Though the latter is
a major source, most of the cars that come from the Middle East
are of Japanese origin.
Forty years ago,
there was a big buzz in Kenya when local vehicle assembly
The first company
was General Motors East Africa (GMEA) and was quickly followed
by Kenya Vehicle Assemblers in Thika (or KVM) and Associated
Vehicle Assemblers (or AVA as it has become popularly known).
started operations within a space of two years of each other.
The aspiration then
was that Kenya would become a major vehicle assembler not only
for Kenya but also for the whole of the East African region.
At that time the
East African Community (phase one) was coming along strongly as
was the main drivers in setting up of these plants.
South Africa as
still under apartheid rule and Kenya was seen as the best entre
to serve East and Southern Africa.
Local content very
quickly grew with window glass, seat cushions, wiring harnesses,
batteries, tyres and paints rapidly establishing themselves as
the mainstay of the local content development.
This was largely
achieved by international organisations partnering with existing
smaller local companies.
In some of the other
instances, international organisations established manufacturing
facilities in the country which have since become locally owned
or having a majority local shareholding.
The vehicle assembly
business grew rapidly as the middle class in Kenya and in East
The mainstay of the
assemblers were popular mid sized passenger or private vehicles
such as Toyota Corollas, the Datsun range from Nissan, Isuzus
and the ubiquitous Land Rover.
They also assembled
trucks and buses and partnered with various body-building
companies to customise for the local and regional market.
There were also
The most popular was
the Datsun pick up that came to know as the Datsun Debe because
of its utilitarian nature.
Others to be
customised included the quaint Renault 4L (Quatrelle) which was
renamed the Renault Roho.
However, the first a
dent in growth was when the EAC collapsed and tariff protection
started on exports trade between the three countries that were
the then members of the EAC.
The next major blow
to vehicle assembly in Kenya was the start of large-scale
importation of second hand vehicles into Kenya.
At the start there
were punitive tariffs on importation of fully assembled vehicles
including second hand vehicles.
“hook and crook” the restrictions on the importation of second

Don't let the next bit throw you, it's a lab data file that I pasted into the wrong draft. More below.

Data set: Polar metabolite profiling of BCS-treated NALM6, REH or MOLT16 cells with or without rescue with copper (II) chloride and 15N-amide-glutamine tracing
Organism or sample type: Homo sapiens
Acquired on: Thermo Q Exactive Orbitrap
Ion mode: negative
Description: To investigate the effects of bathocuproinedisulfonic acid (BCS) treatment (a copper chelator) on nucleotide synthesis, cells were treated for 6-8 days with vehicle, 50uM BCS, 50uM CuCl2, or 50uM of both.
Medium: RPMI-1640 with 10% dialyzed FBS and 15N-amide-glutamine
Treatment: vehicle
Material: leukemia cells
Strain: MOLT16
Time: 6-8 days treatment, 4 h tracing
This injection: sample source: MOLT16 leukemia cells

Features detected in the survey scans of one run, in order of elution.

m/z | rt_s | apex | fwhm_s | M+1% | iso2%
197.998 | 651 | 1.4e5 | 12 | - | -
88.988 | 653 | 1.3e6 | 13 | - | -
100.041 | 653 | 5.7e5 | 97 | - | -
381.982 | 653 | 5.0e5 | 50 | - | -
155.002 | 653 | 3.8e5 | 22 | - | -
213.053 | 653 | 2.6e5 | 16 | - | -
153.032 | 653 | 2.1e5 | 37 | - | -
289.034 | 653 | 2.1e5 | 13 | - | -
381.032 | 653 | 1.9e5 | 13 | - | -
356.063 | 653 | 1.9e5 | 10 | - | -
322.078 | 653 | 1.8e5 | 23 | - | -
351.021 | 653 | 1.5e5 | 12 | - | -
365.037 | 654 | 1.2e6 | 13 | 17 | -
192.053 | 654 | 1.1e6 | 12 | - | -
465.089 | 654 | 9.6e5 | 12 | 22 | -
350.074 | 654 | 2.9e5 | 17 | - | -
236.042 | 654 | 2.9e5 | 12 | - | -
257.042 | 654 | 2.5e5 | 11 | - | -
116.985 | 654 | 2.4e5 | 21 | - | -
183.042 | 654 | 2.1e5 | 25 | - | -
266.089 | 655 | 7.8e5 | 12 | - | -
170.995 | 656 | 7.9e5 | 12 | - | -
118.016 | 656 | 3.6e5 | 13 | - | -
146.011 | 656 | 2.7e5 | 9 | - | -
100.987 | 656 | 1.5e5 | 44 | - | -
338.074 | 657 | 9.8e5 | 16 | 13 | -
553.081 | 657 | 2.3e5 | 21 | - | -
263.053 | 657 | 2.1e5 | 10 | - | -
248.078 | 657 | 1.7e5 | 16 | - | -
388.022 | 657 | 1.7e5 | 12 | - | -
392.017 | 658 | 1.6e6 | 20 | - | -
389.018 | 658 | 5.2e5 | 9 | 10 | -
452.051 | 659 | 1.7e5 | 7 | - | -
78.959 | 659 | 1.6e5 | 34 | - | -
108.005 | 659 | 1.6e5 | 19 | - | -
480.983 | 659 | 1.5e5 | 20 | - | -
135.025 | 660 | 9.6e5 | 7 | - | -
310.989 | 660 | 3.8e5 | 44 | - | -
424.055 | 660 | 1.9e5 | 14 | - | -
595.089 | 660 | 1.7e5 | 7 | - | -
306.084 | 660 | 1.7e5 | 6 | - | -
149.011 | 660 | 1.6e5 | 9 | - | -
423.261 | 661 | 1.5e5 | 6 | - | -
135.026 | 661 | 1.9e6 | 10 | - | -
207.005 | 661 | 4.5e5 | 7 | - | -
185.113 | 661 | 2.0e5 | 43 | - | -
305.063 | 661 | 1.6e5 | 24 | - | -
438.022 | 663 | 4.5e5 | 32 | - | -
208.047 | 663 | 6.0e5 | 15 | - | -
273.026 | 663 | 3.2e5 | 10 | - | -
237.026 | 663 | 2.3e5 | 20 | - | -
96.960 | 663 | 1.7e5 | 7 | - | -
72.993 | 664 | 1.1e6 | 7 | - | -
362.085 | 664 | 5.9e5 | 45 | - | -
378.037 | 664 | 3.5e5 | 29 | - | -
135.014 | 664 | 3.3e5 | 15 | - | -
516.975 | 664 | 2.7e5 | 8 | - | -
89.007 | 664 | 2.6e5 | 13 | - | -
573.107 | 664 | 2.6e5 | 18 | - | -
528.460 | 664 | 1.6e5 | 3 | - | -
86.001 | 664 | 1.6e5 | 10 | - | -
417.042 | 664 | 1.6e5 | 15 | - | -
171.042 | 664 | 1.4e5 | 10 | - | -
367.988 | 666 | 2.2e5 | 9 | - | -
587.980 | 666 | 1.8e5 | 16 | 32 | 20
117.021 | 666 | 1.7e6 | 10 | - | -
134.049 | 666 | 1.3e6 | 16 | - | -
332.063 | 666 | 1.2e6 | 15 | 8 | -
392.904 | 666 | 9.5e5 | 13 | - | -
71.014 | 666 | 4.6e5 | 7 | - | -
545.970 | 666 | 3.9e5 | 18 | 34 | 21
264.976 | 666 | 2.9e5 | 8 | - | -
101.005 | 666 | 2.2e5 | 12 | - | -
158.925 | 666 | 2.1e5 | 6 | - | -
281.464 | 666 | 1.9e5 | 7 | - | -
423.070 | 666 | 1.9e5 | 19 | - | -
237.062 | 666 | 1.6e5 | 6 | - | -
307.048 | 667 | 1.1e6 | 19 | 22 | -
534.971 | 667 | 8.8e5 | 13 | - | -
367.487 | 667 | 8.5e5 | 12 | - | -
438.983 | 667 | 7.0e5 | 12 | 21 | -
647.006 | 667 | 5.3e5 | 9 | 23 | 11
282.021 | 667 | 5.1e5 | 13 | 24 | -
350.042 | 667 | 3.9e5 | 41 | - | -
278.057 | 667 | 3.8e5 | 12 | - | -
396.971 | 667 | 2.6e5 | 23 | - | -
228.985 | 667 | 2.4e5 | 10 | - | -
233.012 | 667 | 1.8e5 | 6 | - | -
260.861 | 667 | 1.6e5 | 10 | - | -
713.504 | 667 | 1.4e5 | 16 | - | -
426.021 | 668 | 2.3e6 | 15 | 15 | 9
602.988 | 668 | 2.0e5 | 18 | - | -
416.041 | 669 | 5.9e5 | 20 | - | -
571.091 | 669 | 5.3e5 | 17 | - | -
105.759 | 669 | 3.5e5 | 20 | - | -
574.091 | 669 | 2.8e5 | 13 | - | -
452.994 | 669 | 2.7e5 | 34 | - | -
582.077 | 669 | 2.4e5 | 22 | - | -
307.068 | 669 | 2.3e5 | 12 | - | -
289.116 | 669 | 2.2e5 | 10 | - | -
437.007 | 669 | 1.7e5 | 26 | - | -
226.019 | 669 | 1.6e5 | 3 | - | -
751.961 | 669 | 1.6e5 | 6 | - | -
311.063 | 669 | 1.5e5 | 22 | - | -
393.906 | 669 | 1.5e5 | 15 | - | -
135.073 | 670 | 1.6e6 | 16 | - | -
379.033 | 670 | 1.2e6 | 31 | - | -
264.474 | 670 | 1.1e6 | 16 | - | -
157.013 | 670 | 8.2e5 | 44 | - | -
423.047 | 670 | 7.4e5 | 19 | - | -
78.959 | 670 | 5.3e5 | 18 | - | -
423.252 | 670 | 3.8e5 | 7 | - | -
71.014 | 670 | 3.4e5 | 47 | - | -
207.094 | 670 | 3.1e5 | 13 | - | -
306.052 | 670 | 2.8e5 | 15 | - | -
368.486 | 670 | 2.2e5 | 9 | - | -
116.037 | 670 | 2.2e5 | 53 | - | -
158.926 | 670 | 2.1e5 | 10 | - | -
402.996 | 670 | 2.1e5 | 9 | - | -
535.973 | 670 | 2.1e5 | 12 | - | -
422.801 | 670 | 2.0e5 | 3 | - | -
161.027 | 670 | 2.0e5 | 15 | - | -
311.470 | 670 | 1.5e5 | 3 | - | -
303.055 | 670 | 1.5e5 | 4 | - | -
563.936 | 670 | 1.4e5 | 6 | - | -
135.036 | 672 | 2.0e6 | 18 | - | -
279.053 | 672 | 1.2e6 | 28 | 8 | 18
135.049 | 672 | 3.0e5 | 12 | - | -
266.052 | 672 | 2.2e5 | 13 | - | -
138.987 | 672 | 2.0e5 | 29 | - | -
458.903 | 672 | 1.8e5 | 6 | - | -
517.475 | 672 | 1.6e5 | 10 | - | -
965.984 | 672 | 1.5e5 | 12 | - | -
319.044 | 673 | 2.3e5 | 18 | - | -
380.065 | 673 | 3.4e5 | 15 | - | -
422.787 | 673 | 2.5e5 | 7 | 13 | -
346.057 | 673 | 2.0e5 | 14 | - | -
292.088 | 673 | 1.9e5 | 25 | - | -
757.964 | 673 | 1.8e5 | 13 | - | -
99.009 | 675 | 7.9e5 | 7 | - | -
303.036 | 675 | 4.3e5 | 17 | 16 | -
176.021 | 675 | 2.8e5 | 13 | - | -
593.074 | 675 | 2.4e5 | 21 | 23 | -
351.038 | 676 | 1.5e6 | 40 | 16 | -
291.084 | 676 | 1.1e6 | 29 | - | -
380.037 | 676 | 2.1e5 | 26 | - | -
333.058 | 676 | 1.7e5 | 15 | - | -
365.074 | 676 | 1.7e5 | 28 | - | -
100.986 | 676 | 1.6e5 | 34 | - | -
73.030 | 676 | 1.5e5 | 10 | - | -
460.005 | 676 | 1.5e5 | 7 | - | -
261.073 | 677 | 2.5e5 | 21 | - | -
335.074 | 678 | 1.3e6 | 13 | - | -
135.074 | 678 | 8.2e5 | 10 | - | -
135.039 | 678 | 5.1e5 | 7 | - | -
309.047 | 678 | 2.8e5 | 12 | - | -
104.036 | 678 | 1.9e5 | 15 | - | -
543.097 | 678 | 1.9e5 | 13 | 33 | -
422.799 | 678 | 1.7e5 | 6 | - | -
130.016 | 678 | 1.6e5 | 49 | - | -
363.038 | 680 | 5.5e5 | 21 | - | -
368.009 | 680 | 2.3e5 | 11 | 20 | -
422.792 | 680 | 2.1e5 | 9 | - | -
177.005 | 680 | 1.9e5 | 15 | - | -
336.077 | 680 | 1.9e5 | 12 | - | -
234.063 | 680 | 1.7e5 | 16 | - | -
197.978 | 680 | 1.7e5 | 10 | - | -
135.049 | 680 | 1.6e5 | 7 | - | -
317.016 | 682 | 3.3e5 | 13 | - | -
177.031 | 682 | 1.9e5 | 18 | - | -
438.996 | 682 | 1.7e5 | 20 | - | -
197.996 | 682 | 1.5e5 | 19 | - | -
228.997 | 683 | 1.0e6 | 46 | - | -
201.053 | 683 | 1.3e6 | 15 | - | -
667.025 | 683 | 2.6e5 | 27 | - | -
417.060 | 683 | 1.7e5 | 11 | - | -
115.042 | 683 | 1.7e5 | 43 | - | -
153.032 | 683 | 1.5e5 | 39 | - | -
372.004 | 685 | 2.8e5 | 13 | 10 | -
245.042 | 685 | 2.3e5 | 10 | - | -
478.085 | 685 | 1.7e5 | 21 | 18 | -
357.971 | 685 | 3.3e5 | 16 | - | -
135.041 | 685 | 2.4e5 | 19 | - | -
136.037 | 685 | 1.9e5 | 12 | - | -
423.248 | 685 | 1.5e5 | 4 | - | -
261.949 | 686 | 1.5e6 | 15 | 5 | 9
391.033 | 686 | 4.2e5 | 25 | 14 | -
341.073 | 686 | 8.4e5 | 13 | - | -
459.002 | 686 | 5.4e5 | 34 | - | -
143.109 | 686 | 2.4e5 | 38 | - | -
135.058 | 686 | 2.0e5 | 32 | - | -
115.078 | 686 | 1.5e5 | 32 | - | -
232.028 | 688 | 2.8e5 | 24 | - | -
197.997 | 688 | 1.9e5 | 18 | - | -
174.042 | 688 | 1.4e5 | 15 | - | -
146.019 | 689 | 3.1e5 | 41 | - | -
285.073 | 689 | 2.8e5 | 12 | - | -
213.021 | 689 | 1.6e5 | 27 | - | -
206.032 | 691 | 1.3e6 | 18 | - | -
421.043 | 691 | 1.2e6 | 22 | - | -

hand vehicles was eased and they began to flood the market.
It started with
imports from the Middle East and eventually from the source pool
accommodation by the governments in Eastern Africa dealt a cruel
blow to the high potential assembly plants.
Most were kept going
on a shoestring by assembly of trucks, buses and utility
vehicles that were mainly targeted at the government and service
GMEA became dominant
in the transport sector with a strong focus on small and medium
The Isuzu range has
been the mainstay of the matatu business alongside imported but
mainly second hand Toyota and Nissan microbuses.
After a long time in
the doldrums there have been key pronouncements in the last few
months heralding a return of assembly of models aimed at the
lower to middle end of the market in East Africa.
The first was
Volkswagen which announced its return to assembly in Kenya after
almost forty years. It will start by assembling the Volkswagen
Vivo at the KVM plant in Thika.
The next to announce
a return was Peugeot who will assemble a mix of vehicles
probably at the AVA plant in Mombasa which has traditionally had
Peugeot as a major client especially in the hey days of the 504.
This vehicle formed
the bulk of government purchases for along time – in fact till
the marque was withdrawn from the range.
This return of some
of the large names to Kenya should be a signal to the government
that there is a great opportunity to further create jobs in the
country but only if the right policies are put into place to
encourage and protect investment.
The motor industry
has been through the cycle of early promise to encourage
investment followed by a short lived growth before partisan,
selfish or downright corrupt interventions have killed growth.
Let us wait and see
what kind of support this new interest in motor vehicle assembly
in Kenya will get.
Is it support for
the headlines because of big event later this year or is it
sustained support that will last through several policy cycles.
As Kachumbari says,
the proof of the pudding is in the eating (sic) !